What is MOI in Golf?
When checking out different golf clubs, you may notice that there’s something called MOI. Standing for Moment of Inertia, it actually plays a key role in golf clubs, but there’s a problem.
The problem is that while most people have heard about MOI, fewer people are aware of what it actually is, or how it influences the clubs.
So that is what we are going to examine here, and get to the bottom of MOI and why you should perhaps pay more attention to it than you may have initially expected.
Table of Contents
The Moment of Inertia
MOI in golf is something that can actually be measured. In this instance, it’s measured in grams per centimeter squared, and this is a measurement that lets you know how much resistance a club has to twisting through the shot.
Now this is important because the amount of twisting a club can do is going to be directly related to how the club then performs in the shot. That is something we are going to explain here, and by the end you will have a better understanding of why having a club with a high MOI may be the best decision you make when setting up your bag.
How it Affects the Club
In general, the higher the MOI, then the greater the resistance the club has to twisting. As a result, it then means the club is going to be far more forgiving thanks to the way in which it simply does not twist and turn like clubs with lower MOI.
You see, most players are going to want a club that has a higher MOI due to the way in which it is forgiving to the shot. But there’s a bit more to it than this simple explanation.
How a Club Works During a Swing
During the swing of a club, there are several things that can happen that may very well influence the way in which the club works.
In a typical setting, if you hit a golf ball off the toe of the club, then the face of the club is twisted open. Alternatively, if you hit a golf ball off the heel of the club, then it means the face has been twisted closed at that point.
This has a direct impact on what then happens with the ball, and this includes the direction it flies off in. You can easily lose some control of your shot as a direct result, and that’s not always a good thing.
But what happens when a club has a high MOI is that this twisting effect doesn’t really happen. In fact, that means a club with a high MOI has the ability to effectively eliminate the mishit that would then occur as a direct result of the twisting motion.
That is where the level fo forgiveness comes into its own. That is where the club is working with you to reduce the potential impact of a mishit and the very real prospect of your shot ending up significantly off the line you wanted.
But How Do They Do This?
A manufacturer has a number of ways in which they can increase the MOI of a club, and in this instance we will look at the driver and what is going to more than likely be happening in that situation.
With a driver, the manufacturer will play around with the weight distribution and the CoG to get a higher MOI. Typically, you are looking at the CoG being pushed not only backwards into the club, but also more downwards as well.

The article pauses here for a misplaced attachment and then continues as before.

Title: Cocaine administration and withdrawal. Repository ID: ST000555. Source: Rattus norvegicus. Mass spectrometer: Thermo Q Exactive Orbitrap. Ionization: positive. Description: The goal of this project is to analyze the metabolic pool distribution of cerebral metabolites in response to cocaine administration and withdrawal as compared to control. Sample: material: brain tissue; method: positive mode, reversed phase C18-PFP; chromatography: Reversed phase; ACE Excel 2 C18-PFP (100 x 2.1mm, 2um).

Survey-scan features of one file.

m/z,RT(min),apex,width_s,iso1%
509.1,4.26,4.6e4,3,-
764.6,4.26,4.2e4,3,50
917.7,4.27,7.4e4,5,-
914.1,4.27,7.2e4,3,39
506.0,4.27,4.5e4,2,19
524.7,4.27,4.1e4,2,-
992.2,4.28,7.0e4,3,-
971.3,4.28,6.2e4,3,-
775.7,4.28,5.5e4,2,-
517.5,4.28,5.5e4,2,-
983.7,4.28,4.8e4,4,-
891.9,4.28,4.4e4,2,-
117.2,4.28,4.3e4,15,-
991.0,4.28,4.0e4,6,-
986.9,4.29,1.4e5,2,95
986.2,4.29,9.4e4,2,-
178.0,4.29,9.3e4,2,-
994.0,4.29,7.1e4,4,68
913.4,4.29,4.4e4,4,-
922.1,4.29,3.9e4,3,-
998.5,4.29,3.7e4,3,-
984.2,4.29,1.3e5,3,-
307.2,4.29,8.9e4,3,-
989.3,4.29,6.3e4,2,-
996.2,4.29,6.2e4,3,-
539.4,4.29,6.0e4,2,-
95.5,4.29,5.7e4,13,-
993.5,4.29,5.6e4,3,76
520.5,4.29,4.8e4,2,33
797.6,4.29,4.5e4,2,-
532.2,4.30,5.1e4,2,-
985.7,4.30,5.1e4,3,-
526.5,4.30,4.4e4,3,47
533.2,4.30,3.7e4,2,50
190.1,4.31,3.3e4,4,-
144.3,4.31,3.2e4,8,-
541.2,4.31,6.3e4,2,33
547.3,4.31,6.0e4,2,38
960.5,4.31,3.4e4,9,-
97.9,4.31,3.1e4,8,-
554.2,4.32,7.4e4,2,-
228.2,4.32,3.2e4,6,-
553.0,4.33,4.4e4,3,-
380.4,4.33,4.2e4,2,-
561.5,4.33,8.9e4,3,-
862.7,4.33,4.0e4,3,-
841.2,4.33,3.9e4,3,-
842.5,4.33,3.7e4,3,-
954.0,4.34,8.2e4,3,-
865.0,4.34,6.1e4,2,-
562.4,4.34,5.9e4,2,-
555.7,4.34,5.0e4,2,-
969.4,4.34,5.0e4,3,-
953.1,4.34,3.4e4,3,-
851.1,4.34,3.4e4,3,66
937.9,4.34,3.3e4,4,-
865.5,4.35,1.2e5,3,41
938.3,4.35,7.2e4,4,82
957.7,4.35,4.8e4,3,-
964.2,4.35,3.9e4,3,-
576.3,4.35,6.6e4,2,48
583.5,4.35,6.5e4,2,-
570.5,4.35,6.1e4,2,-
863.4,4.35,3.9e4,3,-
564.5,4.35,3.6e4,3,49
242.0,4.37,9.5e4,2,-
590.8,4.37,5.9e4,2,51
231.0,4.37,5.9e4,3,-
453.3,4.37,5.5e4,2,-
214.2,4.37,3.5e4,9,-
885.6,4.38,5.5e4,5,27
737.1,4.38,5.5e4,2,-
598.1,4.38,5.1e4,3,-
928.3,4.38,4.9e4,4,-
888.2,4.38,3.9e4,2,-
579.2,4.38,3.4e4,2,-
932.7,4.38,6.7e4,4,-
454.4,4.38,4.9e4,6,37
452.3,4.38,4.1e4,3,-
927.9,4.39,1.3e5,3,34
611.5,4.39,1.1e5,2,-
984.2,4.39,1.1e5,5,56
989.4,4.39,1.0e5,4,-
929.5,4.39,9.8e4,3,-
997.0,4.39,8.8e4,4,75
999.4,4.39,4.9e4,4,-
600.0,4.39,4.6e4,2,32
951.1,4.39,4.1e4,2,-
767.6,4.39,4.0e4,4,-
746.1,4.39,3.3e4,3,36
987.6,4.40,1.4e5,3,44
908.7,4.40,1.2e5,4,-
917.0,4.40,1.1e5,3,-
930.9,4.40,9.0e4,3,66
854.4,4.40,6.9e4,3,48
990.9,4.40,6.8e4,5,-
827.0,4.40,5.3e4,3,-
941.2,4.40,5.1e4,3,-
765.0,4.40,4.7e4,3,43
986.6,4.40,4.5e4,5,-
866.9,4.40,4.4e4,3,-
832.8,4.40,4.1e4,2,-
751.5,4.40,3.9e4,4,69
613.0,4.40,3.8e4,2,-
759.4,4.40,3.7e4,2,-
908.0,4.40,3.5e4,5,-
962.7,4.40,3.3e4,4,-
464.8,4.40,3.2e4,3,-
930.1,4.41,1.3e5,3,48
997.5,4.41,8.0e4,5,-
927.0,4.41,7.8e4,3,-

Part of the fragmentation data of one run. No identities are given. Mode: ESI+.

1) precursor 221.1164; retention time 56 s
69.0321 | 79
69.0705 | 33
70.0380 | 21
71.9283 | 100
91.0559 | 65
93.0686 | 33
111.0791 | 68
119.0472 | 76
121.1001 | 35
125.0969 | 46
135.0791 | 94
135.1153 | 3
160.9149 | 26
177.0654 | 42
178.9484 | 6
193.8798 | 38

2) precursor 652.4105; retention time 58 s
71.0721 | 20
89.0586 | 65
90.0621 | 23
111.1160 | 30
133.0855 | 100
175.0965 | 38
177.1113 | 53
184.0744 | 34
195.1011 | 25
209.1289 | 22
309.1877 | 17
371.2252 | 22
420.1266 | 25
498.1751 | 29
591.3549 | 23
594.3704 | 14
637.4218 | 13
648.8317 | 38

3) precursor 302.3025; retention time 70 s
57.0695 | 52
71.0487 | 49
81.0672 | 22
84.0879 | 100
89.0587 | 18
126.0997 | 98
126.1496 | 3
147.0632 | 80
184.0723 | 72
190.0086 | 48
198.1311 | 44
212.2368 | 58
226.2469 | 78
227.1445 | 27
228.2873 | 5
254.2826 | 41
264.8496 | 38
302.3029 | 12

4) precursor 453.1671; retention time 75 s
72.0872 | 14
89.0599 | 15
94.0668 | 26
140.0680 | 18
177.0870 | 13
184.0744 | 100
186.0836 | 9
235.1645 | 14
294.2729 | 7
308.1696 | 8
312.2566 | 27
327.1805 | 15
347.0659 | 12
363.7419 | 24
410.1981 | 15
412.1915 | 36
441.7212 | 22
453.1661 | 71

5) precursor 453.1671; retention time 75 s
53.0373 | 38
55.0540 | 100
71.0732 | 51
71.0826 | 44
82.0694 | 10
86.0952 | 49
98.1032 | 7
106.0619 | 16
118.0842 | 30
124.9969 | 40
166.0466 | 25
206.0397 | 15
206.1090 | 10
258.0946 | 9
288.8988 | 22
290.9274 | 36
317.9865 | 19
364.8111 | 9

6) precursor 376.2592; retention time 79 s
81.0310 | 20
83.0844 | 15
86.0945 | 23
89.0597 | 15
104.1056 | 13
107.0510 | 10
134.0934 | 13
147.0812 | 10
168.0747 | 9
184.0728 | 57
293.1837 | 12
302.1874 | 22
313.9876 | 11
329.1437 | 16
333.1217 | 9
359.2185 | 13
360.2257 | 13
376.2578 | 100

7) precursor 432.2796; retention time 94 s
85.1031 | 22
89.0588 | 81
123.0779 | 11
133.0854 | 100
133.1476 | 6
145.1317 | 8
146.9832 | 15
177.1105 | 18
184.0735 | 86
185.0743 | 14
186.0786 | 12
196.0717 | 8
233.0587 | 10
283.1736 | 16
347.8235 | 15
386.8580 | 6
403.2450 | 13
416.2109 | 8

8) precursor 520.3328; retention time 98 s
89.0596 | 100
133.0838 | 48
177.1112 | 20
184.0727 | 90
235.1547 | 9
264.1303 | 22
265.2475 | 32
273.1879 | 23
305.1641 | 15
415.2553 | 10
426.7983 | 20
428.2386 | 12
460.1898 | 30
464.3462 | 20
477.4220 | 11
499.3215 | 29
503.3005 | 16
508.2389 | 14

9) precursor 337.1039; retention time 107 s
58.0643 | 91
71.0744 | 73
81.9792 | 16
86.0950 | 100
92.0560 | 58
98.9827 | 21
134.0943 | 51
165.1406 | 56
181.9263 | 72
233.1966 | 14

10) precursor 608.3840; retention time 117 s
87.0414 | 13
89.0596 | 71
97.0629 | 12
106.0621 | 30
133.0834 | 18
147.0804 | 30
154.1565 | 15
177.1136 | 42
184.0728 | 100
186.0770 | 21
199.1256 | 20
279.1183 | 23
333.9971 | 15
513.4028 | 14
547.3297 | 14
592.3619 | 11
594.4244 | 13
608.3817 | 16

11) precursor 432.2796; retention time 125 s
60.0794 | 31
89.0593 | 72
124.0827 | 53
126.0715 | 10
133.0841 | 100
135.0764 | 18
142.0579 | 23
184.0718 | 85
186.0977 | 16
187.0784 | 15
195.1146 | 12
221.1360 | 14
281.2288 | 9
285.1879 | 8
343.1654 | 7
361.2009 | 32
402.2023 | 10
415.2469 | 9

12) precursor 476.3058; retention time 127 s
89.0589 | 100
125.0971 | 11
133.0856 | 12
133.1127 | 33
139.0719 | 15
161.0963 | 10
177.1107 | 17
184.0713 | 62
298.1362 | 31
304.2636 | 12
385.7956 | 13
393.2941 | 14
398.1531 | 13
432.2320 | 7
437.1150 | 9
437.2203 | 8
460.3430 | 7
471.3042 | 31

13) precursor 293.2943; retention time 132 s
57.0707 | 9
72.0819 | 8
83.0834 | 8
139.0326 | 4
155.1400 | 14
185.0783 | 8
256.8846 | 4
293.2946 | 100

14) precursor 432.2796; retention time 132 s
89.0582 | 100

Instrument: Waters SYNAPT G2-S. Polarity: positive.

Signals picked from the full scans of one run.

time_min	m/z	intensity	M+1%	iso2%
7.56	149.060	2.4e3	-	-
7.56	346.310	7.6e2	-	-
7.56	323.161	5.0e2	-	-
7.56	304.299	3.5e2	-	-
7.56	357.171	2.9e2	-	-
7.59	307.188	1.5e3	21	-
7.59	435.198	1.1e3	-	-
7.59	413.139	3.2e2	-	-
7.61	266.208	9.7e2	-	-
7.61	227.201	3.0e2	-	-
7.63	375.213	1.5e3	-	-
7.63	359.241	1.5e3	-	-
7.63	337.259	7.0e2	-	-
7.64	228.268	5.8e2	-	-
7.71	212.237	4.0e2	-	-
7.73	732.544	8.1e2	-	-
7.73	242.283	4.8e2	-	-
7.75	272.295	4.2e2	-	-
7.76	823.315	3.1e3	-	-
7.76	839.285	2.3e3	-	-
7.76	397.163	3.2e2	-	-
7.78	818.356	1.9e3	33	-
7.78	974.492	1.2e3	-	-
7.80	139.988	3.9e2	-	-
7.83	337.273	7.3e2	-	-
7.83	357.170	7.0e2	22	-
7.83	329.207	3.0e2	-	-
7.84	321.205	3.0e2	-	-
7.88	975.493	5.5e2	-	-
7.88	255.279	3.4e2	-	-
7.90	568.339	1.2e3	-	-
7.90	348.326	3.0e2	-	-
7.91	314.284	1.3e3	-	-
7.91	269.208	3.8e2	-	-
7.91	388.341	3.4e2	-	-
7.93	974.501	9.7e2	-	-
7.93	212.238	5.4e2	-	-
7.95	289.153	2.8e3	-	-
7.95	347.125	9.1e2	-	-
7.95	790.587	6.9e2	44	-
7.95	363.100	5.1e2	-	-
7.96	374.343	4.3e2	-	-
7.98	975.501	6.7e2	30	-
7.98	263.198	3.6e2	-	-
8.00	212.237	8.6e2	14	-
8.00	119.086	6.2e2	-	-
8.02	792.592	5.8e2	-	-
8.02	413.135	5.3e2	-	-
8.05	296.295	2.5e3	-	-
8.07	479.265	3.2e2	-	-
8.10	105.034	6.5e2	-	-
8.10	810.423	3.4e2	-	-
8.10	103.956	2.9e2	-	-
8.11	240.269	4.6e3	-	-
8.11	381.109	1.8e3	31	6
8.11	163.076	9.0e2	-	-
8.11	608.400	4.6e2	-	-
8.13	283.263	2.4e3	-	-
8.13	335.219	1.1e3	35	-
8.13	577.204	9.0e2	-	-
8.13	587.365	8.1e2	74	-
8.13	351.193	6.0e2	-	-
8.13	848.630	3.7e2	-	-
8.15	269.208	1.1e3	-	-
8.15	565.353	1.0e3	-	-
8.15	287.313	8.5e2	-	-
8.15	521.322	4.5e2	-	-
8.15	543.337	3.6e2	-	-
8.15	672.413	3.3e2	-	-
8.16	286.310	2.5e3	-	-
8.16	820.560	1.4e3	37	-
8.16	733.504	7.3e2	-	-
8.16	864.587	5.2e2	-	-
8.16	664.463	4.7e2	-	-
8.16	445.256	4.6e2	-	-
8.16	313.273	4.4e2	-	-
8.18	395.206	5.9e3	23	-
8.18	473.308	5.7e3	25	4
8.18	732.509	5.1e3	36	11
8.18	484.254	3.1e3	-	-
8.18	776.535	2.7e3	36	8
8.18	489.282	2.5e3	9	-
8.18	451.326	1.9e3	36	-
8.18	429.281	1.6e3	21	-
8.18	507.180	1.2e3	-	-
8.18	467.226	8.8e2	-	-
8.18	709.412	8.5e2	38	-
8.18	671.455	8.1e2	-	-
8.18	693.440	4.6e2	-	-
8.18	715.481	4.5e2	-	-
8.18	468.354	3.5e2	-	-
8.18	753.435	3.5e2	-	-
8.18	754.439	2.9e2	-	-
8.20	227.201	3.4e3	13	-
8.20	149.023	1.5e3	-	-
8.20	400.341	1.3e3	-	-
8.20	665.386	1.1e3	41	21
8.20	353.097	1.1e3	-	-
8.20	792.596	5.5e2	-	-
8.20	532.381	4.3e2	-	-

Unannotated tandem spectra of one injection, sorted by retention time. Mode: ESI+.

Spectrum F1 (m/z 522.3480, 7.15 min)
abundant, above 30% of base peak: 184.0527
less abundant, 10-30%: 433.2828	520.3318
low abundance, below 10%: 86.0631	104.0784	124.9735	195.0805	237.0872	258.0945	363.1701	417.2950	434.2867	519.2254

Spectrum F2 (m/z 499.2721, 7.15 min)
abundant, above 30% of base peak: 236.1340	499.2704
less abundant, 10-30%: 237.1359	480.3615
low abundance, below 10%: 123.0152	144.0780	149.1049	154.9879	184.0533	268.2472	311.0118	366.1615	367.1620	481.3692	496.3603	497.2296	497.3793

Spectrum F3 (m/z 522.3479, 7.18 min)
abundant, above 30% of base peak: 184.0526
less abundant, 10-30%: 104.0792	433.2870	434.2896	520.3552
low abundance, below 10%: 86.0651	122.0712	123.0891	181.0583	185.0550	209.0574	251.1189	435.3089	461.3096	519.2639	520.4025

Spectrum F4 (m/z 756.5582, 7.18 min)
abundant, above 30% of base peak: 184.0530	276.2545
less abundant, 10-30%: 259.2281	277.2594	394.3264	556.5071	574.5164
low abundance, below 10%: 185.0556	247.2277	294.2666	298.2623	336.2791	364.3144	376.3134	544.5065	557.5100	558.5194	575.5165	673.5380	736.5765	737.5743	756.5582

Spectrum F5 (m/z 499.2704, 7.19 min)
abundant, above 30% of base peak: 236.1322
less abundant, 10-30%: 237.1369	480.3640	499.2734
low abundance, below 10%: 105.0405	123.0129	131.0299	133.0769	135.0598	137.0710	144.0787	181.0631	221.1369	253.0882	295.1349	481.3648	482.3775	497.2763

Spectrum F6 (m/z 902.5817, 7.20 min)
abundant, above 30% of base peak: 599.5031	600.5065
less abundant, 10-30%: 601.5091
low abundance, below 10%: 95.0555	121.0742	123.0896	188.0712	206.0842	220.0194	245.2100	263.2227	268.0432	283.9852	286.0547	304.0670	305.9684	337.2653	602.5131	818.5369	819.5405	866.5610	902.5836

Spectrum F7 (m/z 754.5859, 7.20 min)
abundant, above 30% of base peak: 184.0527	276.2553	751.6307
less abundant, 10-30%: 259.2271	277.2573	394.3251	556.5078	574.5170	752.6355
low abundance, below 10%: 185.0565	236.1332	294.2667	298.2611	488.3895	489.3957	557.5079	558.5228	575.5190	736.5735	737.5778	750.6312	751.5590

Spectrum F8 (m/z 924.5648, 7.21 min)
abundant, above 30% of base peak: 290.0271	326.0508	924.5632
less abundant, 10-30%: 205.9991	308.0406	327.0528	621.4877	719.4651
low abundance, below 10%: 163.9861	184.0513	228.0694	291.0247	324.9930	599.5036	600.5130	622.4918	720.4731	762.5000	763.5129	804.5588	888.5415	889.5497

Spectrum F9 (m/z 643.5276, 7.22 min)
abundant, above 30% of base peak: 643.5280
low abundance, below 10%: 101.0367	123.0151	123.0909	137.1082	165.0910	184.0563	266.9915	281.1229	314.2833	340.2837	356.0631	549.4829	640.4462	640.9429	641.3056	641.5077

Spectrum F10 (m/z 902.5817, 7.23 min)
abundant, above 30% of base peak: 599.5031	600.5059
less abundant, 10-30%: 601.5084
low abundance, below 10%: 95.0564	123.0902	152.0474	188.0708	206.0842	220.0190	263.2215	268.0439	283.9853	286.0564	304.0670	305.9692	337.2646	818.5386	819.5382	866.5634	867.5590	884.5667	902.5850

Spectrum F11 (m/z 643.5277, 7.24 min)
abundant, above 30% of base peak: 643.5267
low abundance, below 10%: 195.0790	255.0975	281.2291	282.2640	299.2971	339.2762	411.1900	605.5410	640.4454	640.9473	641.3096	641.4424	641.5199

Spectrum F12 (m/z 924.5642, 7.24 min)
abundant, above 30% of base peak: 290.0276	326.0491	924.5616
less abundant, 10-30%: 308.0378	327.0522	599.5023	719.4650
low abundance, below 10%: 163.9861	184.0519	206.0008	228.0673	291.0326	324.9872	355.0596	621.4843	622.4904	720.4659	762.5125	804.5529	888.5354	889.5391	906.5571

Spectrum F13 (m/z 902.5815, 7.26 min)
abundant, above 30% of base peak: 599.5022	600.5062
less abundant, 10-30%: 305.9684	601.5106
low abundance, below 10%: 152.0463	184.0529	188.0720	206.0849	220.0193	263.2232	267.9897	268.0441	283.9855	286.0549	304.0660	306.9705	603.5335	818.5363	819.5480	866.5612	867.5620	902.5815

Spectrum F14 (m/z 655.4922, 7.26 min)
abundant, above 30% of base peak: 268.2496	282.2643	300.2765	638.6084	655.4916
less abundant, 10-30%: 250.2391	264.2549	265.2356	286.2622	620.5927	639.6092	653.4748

By getting the weight pushed back from the face of the club, it means the twisting motion is less likely to happen as a direct result of that action. But the key is the way in which it reduces the twisting at the moment of impact.
By straightening up the club when you make contact, the mishit idea no longer applies as the club is really doing its bit to help you out in that situation.
It really is a basic concept in the overall design of a driver, but it’s an approach that is highly effective, and that is the key thing here.
So Who Needs This?
So who actually needs a club with a high MOI? The answer is pretty much everyone. Even pros will go for a club with a high MOI as anybody can produce a mishit at some point, and who wants to then deal with the consequences of a poorly hit shot?
But it becomes even more important when you have a high handicap and you have less consistency with your shots. You want a club that is forgiving and will be there to help you out with those wayward shots, and that is where this MOI concept really does come into its own.
However, you do need to pay attention to what the manufacturer says about the MOI before you purchase. Some will stress that the club has a high MOI while others will clearly be lower which means it’s less forgiving, but may give you more control over your shots.
In that instance, understanding where you are at with your game will prove to be important, so having that level of understanding is key.
The MOI of a golf club refers to the amount of resistance the club has to twisting at the point where you are addressing the golf ball. You want a club that has a high MOI to make sure that it is as forgiving as possible.
MOI appears in every single club, to a certain extent. However, it is perhaps more important in a driver where a low MOI will result in a club that is less forgiving, and the potential for a bad mishit will skyrocket as a result.
If you struggle with making a clean connection off the tee, then make the sensible choice of getting a driver with a high MOI. That will make such a huge difference to your driving ability, and you will see vast improvements in your game overall.